5 historic towns to visit in ancient Umbria
A relatively untouched area of Italy, and the quieter neighbour of Tuscany, Umbria villa holidays have everything that Tuscany has to offer and more – alongside the fields lined with olive groves, hills topped with cypress trees, high quality food and exquisite art and architecture, Umbria is also steeped in its very own history, parallel to the rise of the Roman Empire.
East of the River Tiber, before the Romans conquered the whole of Italy, one area of Umbria was inhabited by the Umbri people, with west of the river being the territory of the Etruscans. Though their ancient language did not survive the Roman occupation, the unique Umbrian culture remains today, and is reflected in the medieval buildings of the area’s ancient towns. For centuries, Umbria has managed to keep its old-world charm and authenticity, thanks to a lack of access to the sea and international borders preventing it from any outside influence.
Gubbio is perhaps the best-preserved medieval town remaining in ancient Umbria, found on the steep slopes of Monte Ingino. It is well known for its ceramics, sold by local craftsmen throughout the town, with typical examples featuring red or green designs on a white background. Visible traces of an ancient past can be found etched into the walls, with the town also featuring a unique curio, the Tavole Eugubine, a series of ancient tablets inscribed in the now-extinct ancient Umbrian language.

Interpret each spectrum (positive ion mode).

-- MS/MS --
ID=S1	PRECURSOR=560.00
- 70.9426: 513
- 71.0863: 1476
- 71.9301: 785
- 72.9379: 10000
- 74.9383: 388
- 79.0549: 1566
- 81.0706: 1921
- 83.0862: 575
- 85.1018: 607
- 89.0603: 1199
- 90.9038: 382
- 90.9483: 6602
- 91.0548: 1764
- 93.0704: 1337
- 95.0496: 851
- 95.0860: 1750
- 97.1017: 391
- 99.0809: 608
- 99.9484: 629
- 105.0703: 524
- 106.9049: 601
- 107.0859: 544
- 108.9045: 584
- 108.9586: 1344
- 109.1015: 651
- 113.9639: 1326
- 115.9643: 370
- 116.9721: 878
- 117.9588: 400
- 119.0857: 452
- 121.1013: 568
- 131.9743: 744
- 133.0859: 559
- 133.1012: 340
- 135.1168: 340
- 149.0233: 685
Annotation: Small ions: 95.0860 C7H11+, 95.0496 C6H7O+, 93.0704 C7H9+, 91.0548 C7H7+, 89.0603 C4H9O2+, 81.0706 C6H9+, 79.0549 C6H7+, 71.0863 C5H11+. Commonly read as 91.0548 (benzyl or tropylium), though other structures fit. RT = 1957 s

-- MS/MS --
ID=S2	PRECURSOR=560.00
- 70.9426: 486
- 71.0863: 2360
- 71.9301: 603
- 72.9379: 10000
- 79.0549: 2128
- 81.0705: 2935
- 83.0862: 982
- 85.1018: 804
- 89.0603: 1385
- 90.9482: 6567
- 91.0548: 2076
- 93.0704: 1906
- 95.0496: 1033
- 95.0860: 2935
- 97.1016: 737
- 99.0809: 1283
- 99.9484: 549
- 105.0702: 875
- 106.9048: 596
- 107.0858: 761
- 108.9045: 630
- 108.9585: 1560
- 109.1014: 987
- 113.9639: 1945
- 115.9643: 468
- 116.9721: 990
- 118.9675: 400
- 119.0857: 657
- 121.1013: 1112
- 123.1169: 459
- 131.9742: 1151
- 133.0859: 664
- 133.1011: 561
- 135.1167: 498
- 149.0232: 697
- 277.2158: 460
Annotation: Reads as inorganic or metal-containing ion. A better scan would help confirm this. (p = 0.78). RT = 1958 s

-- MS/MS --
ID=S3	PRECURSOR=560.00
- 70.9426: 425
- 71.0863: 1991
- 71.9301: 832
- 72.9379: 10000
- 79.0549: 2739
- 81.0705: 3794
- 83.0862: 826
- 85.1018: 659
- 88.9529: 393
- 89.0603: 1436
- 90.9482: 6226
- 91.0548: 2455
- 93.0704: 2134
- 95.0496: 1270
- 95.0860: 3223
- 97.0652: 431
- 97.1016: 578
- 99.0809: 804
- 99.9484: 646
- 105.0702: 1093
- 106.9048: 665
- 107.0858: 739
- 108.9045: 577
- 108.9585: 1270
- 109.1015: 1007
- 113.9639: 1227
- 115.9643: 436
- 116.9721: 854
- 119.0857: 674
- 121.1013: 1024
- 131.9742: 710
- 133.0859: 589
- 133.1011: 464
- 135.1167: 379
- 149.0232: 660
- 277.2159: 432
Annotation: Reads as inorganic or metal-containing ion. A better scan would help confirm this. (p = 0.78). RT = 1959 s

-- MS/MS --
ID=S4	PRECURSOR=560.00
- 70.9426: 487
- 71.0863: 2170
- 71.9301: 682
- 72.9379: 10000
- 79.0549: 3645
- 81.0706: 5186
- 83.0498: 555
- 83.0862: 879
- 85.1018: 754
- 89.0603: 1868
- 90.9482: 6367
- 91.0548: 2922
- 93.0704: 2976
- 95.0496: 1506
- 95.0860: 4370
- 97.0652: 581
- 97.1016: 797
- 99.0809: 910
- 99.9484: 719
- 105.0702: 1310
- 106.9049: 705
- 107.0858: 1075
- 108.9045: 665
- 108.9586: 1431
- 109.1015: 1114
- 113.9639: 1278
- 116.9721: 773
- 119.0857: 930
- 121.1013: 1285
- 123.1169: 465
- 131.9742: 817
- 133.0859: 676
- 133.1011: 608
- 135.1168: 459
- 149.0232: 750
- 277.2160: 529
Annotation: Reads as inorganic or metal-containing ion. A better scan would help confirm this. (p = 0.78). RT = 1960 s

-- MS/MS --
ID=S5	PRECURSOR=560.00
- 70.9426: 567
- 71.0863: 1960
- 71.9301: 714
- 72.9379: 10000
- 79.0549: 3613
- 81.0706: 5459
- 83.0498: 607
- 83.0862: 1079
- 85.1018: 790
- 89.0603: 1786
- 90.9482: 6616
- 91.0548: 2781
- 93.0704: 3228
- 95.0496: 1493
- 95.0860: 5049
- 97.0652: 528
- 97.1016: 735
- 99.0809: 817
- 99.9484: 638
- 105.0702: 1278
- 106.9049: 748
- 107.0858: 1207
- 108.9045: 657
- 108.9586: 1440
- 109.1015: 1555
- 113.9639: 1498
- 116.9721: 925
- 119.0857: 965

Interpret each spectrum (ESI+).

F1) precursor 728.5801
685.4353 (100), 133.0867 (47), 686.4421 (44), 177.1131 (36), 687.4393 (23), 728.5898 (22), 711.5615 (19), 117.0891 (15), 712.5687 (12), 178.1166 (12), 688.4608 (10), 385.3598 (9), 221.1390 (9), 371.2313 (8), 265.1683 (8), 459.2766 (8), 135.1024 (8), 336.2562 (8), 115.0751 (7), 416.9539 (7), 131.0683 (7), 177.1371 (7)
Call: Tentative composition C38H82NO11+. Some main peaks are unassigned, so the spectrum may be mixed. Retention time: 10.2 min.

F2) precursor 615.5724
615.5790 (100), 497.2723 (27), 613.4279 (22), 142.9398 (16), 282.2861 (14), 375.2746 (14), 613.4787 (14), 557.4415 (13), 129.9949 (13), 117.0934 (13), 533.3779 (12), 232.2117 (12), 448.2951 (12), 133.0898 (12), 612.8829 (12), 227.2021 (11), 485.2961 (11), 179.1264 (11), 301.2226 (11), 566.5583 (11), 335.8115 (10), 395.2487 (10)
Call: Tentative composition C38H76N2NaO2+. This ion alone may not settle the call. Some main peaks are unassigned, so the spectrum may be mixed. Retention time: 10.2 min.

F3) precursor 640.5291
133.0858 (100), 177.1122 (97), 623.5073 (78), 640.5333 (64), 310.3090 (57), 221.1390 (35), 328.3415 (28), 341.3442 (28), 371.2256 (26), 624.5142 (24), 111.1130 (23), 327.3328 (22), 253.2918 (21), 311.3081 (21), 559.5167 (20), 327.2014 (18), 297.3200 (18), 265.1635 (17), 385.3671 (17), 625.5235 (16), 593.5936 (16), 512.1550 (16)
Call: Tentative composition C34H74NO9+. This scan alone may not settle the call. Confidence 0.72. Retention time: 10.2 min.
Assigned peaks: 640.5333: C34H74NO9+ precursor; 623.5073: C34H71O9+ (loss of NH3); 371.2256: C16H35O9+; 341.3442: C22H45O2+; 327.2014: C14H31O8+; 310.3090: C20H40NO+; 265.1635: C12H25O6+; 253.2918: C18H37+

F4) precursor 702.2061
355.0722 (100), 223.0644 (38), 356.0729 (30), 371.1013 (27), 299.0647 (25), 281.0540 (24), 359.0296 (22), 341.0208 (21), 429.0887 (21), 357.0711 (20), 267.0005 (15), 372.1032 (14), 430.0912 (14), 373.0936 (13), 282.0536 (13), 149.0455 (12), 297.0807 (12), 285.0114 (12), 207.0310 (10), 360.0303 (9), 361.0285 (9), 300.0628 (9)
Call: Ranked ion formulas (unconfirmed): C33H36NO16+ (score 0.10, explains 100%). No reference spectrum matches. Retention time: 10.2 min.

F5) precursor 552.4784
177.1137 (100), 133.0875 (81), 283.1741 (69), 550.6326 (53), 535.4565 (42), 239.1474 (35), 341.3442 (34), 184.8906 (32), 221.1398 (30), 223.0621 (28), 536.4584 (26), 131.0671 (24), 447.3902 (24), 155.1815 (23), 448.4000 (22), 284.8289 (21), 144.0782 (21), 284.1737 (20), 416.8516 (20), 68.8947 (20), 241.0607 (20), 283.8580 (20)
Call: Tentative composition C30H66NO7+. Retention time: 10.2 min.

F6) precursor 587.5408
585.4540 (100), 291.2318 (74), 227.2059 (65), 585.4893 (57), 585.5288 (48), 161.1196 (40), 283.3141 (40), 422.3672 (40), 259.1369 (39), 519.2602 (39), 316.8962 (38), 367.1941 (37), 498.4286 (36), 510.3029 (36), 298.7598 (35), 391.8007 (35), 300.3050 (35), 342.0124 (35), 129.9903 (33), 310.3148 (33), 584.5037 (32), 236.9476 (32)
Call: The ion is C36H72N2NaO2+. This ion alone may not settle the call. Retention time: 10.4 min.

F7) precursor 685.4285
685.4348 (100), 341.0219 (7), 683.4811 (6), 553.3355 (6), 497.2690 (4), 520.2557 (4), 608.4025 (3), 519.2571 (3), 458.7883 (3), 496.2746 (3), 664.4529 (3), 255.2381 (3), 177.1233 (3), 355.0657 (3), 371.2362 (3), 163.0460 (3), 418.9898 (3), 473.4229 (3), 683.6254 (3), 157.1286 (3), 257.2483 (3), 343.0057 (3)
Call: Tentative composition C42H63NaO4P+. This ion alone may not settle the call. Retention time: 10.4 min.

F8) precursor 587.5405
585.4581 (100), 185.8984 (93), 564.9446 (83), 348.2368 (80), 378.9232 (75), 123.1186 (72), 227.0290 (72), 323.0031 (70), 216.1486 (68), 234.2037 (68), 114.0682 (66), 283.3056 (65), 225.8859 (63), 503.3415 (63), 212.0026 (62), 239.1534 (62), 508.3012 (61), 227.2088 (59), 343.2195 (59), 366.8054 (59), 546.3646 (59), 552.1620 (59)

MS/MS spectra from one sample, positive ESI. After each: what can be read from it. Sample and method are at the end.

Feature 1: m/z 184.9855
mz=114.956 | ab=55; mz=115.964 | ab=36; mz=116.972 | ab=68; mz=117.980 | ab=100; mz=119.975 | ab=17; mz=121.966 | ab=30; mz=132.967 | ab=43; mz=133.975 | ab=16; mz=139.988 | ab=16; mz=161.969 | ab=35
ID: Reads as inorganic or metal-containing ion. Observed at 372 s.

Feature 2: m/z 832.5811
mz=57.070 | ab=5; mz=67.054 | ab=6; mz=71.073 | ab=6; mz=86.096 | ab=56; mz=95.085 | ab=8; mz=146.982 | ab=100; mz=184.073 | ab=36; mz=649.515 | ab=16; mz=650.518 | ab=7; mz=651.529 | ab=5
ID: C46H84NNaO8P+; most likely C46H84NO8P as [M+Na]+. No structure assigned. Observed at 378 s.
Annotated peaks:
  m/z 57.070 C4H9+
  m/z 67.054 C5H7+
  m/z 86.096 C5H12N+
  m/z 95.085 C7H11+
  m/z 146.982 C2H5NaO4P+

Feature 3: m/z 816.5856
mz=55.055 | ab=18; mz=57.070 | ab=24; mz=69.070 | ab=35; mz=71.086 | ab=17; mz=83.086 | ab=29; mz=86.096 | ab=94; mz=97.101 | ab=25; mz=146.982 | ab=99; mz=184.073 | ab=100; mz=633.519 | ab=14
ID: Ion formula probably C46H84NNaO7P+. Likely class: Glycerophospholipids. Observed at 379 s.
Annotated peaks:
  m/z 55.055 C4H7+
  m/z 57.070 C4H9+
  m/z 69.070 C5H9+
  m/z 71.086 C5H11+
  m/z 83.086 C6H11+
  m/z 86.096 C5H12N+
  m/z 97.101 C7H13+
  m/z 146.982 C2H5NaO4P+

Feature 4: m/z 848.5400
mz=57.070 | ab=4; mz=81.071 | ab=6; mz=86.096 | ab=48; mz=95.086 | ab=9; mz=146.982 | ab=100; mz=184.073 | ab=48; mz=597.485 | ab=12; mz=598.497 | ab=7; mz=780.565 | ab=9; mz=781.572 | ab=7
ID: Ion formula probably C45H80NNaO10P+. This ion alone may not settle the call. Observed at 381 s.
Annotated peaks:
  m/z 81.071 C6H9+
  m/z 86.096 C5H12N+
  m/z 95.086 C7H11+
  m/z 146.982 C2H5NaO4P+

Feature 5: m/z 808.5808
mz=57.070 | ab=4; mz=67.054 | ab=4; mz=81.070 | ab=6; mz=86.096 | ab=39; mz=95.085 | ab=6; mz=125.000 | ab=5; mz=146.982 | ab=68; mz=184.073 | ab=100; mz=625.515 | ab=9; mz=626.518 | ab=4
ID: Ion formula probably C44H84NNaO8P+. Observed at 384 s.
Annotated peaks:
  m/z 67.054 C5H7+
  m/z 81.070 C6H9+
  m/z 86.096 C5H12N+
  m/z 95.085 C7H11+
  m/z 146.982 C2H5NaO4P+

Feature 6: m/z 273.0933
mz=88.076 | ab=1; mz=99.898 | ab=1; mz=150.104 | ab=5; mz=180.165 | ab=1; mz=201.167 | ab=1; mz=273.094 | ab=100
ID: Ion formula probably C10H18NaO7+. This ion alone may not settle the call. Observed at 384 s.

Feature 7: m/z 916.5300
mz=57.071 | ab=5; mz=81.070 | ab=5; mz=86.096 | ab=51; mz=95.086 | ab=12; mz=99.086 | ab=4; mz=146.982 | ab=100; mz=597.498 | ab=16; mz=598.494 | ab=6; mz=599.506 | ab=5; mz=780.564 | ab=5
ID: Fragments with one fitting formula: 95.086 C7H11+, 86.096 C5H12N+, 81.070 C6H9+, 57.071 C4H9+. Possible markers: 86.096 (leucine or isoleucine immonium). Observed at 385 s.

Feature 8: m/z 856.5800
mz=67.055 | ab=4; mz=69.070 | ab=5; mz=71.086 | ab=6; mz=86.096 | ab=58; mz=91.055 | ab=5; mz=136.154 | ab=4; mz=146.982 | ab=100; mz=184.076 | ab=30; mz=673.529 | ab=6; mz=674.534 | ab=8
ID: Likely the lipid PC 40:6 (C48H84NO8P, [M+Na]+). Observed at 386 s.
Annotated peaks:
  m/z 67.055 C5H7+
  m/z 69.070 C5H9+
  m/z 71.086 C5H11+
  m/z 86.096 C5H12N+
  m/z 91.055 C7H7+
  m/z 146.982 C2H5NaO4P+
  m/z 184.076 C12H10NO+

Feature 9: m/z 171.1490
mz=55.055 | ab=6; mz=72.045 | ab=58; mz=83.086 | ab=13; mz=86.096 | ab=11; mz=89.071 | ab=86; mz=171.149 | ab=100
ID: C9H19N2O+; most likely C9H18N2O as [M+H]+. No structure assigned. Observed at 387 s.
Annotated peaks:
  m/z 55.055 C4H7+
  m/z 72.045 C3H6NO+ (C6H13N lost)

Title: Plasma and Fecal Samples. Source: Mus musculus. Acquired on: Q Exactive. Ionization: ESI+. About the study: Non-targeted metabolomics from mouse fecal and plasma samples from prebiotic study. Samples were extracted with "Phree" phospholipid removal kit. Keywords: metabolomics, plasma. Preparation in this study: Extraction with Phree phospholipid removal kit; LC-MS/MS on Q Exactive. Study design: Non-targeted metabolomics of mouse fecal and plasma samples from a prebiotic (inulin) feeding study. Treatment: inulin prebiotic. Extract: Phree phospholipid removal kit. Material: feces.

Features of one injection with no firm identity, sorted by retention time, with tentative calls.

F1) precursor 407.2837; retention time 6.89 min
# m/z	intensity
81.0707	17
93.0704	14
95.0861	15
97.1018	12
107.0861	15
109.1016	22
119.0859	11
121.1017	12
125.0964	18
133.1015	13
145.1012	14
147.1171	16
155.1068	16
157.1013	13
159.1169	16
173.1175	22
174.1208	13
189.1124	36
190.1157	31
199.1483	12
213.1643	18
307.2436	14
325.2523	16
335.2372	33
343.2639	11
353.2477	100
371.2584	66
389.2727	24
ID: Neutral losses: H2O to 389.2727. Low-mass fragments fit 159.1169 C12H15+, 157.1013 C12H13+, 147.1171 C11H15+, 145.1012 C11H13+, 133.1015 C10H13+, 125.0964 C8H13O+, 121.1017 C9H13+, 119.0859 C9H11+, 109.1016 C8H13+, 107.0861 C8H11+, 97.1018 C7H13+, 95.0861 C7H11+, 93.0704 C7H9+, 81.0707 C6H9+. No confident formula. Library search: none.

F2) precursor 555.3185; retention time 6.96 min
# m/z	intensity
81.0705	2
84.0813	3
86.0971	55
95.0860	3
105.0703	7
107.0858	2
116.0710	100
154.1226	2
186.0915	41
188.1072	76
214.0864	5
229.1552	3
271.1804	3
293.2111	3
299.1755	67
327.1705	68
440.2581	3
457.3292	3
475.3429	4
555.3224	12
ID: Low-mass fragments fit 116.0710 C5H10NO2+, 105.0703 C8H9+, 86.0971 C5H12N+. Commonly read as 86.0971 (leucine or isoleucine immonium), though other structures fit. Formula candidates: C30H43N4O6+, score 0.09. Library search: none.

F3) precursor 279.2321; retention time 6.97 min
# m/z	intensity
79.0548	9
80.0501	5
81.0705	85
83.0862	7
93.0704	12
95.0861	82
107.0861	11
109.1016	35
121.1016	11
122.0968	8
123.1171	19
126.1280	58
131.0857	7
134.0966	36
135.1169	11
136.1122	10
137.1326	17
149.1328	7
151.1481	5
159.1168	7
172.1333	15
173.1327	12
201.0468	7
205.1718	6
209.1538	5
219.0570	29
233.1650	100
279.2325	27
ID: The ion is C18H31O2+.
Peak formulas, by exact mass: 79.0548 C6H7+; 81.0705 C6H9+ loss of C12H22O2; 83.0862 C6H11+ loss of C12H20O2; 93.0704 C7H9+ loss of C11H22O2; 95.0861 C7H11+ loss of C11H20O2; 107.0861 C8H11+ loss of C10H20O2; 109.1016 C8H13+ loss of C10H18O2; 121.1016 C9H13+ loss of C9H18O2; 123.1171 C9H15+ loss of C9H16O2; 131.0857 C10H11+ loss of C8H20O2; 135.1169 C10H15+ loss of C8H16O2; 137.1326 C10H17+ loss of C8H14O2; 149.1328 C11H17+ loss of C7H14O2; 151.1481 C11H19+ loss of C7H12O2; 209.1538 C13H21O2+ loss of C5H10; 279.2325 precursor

One of the most delightful towns in all of Umbria, Todi is found upon the hilltops and has three sets of walls dating from the Etruscan, Roman and medieval eras, charting the area’s change into modern Umbria. It is also home to one of the oldest communal buildings in Italy, the Piazza del Popolo, which is lined with Gothic and Renaissance-influenced buildings, today housing a museum of Etruscan and Roman antiquities.
Another charming little town nestled within the hills of Umbria, Spoleto is easy to spot from a distance thanks to its main landmark, the Rocca Albornoziana, a 14th century fortress which crowns the collection of winding streets, palaces and medieval buildings below. Within Spoleto itself are a number of other important historical sites, including the Duomo, the Roman-influenced San Gregorio Maggiore church and the Basilica di San Salvatore, each also demonstrating the area’s religious history alongside its cultural background.
Though it became a more important Umbrian town after the Roman occupation, Assisi is in fact regarded as the religious soul of the region, and is the hometown of the patron saint of Italy, St Francis. One of the town’s most beautiful attractions is the Basilica of San Francesco, which is in fact made up of two superimposed churches, with the upper church’s frescoes one of the most important and best examples found in the history of Italian art.
With a strong medieval Umbrian character scattered with Roman remains, Spello is a truly picturesque little town, with the streets’ windows and balconies decorated with colourful flowers. For a great example of Umbria’s famous medieval frescoes, the work of Pinturicchio in Santa Maria Maggiore’s Baglioni Chapel is amongst the best in the region.